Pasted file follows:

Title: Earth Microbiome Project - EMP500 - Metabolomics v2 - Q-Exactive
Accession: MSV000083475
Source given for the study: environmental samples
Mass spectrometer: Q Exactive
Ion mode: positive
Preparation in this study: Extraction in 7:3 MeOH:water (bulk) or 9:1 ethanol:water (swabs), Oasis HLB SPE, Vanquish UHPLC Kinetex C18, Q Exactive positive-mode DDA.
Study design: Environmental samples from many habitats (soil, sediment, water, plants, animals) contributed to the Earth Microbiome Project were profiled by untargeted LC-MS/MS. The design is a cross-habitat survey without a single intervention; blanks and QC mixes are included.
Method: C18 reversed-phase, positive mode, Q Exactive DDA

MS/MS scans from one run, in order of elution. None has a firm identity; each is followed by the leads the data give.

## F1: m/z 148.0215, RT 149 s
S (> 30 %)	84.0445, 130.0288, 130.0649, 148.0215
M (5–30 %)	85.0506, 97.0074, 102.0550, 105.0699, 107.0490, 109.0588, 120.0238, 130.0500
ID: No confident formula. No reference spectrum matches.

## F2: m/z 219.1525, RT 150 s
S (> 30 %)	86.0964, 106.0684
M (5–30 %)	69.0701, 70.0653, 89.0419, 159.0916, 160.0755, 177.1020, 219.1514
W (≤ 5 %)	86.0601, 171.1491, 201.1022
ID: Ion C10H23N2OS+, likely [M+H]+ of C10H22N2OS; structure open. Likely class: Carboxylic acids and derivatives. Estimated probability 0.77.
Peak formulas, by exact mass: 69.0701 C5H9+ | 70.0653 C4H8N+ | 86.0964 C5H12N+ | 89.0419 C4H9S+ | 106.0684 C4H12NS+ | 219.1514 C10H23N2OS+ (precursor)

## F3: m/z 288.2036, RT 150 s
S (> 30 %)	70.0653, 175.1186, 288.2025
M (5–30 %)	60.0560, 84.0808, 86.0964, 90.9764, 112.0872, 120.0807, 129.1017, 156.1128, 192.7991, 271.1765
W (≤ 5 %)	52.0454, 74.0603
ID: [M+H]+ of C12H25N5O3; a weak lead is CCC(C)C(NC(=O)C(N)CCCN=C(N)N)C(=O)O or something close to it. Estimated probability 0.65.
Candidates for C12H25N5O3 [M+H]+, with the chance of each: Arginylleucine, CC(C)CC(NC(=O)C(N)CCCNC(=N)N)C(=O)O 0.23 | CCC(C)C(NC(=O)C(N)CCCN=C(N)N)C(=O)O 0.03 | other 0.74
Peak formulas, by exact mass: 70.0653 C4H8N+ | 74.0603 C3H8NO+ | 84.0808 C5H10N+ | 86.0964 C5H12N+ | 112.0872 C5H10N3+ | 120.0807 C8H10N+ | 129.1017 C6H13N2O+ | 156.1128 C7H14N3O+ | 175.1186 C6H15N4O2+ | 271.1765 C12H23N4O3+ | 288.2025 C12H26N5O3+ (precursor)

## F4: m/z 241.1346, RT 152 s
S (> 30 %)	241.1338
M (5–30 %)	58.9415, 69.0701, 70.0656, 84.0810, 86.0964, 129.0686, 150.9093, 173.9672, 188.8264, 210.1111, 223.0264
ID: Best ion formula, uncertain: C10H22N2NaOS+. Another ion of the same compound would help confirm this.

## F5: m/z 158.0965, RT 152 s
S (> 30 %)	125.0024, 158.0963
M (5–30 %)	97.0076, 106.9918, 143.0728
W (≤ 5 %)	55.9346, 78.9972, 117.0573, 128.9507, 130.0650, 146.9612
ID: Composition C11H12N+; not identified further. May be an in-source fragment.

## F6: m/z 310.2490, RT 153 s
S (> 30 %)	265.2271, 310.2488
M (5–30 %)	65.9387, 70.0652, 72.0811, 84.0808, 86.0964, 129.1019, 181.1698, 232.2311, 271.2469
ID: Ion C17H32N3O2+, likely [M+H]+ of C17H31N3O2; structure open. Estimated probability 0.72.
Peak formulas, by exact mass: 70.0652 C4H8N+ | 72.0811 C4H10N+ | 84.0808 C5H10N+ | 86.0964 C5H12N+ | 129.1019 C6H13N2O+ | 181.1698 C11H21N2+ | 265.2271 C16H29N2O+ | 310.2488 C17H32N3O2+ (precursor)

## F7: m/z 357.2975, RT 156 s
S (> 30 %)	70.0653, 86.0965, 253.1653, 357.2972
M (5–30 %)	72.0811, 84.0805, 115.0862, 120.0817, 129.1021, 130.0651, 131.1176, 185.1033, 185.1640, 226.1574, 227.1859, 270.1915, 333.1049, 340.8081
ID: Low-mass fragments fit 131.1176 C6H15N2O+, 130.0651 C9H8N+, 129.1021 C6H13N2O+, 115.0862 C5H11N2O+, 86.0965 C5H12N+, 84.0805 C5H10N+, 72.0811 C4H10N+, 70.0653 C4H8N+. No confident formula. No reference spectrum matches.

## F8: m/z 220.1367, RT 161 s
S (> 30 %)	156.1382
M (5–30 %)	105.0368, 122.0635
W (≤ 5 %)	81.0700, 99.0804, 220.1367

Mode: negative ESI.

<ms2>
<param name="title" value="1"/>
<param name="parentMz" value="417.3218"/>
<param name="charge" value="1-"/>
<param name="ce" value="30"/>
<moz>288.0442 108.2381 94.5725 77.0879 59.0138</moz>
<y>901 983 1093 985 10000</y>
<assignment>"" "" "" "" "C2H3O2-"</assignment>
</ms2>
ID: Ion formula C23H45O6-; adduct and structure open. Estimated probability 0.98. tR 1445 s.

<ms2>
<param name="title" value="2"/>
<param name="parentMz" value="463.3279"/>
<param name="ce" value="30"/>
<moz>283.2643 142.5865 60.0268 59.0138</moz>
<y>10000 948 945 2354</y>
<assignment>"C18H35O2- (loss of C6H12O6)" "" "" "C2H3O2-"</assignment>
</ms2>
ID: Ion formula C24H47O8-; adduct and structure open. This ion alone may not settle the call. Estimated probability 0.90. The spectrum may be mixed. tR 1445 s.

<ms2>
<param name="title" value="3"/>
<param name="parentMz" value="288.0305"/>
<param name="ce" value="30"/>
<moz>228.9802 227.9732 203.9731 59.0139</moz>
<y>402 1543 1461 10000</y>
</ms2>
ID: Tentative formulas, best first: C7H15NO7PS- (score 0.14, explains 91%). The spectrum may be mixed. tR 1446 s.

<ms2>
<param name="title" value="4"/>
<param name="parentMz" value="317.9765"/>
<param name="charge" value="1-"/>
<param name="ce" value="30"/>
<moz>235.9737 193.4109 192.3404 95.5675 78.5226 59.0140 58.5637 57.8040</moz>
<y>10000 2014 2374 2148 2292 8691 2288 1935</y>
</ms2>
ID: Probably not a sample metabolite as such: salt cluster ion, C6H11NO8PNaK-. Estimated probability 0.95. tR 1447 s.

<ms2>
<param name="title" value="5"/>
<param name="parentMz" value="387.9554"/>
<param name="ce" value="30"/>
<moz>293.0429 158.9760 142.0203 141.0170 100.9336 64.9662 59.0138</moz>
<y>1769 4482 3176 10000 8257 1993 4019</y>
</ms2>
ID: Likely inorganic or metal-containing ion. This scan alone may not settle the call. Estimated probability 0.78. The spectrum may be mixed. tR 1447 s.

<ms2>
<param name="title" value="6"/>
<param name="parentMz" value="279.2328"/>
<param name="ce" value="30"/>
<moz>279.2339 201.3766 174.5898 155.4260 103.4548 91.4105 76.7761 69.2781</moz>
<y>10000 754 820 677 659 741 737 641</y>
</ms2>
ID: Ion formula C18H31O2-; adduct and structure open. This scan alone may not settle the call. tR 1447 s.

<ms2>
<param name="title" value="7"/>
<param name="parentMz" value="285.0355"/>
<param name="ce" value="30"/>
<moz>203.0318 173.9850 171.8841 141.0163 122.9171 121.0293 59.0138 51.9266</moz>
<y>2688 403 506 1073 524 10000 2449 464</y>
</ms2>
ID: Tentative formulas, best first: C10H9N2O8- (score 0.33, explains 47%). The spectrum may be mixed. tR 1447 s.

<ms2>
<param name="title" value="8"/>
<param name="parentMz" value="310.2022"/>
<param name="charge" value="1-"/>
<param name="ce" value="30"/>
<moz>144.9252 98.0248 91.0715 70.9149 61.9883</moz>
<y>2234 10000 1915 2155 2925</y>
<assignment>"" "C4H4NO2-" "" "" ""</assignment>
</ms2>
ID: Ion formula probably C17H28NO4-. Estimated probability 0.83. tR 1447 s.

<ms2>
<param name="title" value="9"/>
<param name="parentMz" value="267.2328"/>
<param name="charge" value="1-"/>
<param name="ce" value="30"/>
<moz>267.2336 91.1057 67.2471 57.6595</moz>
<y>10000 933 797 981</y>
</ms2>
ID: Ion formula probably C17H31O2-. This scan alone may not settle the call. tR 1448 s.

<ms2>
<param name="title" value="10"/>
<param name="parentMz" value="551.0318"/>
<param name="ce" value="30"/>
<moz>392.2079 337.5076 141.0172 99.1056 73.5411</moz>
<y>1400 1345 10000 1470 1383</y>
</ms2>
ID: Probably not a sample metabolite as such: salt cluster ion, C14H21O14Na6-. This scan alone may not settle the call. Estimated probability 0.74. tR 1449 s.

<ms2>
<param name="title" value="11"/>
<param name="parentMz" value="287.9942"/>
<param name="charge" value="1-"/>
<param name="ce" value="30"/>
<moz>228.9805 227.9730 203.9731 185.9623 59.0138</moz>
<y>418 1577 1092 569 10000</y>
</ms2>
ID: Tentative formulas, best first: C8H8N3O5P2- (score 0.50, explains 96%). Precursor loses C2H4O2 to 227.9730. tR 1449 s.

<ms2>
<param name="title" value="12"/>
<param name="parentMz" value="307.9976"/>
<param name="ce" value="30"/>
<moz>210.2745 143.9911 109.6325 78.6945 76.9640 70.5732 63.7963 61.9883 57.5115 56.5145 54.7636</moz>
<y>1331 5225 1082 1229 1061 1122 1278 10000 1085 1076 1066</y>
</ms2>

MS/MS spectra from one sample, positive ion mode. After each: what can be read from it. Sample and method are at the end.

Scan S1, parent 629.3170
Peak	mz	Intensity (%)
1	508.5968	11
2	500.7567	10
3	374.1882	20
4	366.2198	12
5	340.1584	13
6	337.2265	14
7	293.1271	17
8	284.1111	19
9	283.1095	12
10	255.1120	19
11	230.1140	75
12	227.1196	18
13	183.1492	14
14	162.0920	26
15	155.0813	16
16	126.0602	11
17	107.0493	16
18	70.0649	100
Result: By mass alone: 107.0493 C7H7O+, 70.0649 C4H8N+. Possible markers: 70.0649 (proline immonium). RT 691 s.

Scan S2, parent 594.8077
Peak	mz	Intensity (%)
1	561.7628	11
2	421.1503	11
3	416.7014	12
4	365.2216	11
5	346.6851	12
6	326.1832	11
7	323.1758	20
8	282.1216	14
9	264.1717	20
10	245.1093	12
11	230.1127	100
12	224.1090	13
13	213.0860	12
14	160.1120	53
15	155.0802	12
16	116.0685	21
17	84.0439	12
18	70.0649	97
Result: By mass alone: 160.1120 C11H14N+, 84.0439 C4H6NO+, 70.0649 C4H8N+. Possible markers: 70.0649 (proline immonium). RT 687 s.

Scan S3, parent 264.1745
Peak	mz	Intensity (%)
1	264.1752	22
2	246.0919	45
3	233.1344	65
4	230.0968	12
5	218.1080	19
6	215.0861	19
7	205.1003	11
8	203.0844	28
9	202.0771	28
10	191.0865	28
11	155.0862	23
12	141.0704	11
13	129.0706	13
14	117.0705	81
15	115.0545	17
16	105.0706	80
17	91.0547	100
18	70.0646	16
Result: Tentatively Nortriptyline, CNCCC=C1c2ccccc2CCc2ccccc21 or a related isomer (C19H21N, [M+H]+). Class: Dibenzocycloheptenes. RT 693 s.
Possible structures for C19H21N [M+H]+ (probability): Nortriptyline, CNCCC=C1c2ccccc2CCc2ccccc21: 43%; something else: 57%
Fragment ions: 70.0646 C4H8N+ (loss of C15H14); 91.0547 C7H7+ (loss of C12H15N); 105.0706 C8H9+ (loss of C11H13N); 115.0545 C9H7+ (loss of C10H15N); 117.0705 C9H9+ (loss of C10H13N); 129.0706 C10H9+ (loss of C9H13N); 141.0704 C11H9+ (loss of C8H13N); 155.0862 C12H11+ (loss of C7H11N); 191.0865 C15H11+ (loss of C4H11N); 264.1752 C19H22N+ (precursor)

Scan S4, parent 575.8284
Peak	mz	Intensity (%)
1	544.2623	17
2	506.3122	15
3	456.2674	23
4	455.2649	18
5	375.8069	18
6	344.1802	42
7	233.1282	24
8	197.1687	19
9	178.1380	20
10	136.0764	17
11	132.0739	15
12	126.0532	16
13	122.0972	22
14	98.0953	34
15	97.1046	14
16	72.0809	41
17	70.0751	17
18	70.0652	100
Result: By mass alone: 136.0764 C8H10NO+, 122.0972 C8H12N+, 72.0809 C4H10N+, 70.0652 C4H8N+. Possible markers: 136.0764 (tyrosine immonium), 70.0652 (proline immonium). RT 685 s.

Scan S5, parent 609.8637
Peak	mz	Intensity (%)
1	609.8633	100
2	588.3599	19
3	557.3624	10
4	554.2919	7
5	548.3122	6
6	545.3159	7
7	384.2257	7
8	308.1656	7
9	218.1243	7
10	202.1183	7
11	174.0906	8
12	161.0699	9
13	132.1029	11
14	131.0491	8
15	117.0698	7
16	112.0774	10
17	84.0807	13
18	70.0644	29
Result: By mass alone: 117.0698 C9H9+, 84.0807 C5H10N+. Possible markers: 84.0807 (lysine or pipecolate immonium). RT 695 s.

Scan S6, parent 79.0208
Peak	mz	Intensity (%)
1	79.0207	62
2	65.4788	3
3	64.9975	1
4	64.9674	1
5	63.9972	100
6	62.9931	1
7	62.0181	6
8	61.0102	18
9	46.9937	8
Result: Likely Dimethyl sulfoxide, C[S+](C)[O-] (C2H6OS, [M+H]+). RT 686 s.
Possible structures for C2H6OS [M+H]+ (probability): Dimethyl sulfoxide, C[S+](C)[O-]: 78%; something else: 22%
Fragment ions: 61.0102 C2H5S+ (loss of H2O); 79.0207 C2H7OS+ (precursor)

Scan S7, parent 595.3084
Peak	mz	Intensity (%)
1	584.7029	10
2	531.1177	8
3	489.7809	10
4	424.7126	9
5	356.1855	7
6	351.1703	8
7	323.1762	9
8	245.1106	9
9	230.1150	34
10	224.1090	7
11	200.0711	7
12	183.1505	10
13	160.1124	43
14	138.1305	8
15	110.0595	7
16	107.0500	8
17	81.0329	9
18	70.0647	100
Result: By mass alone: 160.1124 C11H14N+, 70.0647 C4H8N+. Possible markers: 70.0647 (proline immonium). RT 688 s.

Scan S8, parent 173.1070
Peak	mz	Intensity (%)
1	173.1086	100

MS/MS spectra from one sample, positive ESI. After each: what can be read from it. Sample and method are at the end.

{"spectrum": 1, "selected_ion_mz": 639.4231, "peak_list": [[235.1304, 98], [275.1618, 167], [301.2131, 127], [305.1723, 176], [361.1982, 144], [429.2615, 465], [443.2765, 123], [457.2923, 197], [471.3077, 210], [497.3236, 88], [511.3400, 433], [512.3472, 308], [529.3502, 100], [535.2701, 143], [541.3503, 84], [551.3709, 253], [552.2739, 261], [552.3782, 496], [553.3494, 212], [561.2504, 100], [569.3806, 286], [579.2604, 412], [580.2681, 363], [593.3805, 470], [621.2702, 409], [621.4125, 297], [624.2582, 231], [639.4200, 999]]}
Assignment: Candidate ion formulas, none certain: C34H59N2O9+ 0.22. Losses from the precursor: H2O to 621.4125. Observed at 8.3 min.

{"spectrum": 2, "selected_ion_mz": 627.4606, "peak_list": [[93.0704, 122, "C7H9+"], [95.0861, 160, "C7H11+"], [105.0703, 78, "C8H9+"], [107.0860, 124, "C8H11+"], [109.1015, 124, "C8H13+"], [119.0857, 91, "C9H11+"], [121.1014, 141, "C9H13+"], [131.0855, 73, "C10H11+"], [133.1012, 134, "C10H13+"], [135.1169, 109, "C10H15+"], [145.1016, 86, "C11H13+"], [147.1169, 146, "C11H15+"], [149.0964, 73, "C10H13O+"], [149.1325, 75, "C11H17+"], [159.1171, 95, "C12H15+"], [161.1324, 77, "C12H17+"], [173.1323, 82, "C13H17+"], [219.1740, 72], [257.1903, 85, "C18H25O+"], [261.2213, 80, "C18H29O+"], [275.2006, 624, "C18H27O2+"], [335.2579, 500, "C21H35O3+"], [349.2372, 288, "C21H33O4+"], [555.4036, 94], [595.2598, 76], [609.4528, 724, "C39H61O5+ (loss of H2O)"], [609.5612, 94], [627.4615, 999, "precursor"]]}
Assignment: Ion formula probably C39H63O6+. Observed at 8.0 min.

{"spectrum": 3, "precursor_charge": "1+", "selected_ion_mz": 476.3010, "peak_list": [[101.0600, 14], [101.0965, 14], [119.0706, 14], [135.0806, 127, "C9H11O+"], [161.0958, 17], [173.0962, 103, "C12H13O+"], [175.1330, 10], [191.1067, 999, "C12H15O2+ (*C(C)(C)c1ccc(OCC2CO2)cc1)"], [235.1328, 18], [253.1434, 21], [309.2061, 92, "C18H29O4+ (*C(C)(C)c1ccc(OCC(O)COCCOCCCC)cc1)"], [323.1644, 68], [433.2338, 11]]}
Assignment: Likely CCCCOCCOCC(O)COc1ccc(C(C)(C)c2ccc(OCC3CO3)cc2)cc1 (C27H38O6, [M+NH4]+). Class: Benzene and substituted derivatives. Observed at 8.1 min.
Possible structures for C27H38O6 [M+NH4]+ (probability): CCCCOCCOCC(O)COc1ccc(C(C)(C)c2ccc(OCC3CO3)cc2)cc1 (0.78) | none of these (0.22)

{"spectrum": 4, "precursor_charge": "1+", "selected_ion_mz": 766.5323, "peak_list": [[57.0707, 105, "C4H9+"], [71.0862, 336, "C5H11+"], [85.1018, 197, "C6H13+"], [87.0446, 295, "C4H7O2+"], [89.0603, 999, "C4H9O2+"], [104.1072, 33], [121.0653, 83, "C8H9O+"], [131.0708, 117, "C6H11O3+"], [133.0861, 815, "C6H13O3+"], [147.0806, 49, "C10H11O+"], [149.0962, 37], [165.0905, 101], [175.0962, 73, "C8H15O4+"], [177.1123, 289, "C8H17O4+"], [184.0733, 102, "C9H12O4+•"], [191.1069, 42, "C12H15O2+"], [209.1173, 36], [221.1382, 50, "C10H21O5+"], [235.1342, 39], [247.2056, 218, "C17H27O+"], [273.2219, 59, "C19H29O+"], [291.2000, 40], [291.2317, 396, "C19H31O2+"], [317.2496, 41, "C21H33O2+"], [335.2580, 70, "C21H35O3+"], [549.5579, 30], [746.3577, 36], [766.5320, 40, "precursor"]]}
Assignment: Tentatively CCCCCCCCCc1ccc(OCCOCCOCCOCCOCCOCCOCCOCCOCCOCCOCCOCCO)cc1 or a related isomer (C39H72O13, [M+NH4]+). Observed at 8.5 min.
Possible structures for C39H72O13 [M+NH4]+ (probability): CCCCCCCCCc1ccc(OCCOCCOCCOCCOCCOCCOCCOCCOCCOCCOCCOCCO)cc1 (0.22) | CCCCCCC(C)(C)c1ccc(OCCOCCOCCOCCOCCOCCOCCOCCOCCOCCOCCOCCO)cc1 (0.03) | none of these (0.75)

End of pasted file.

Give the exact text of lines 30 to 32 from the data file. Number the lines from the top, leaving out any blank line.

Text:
ID: Best ion formula, uncertain: C10H22N2NaOS+. Another ion of the same compound would help confirm this.

## F5: m/z 158.0965, RT 152 s
S (> 30 %)	125.0024, 158.0963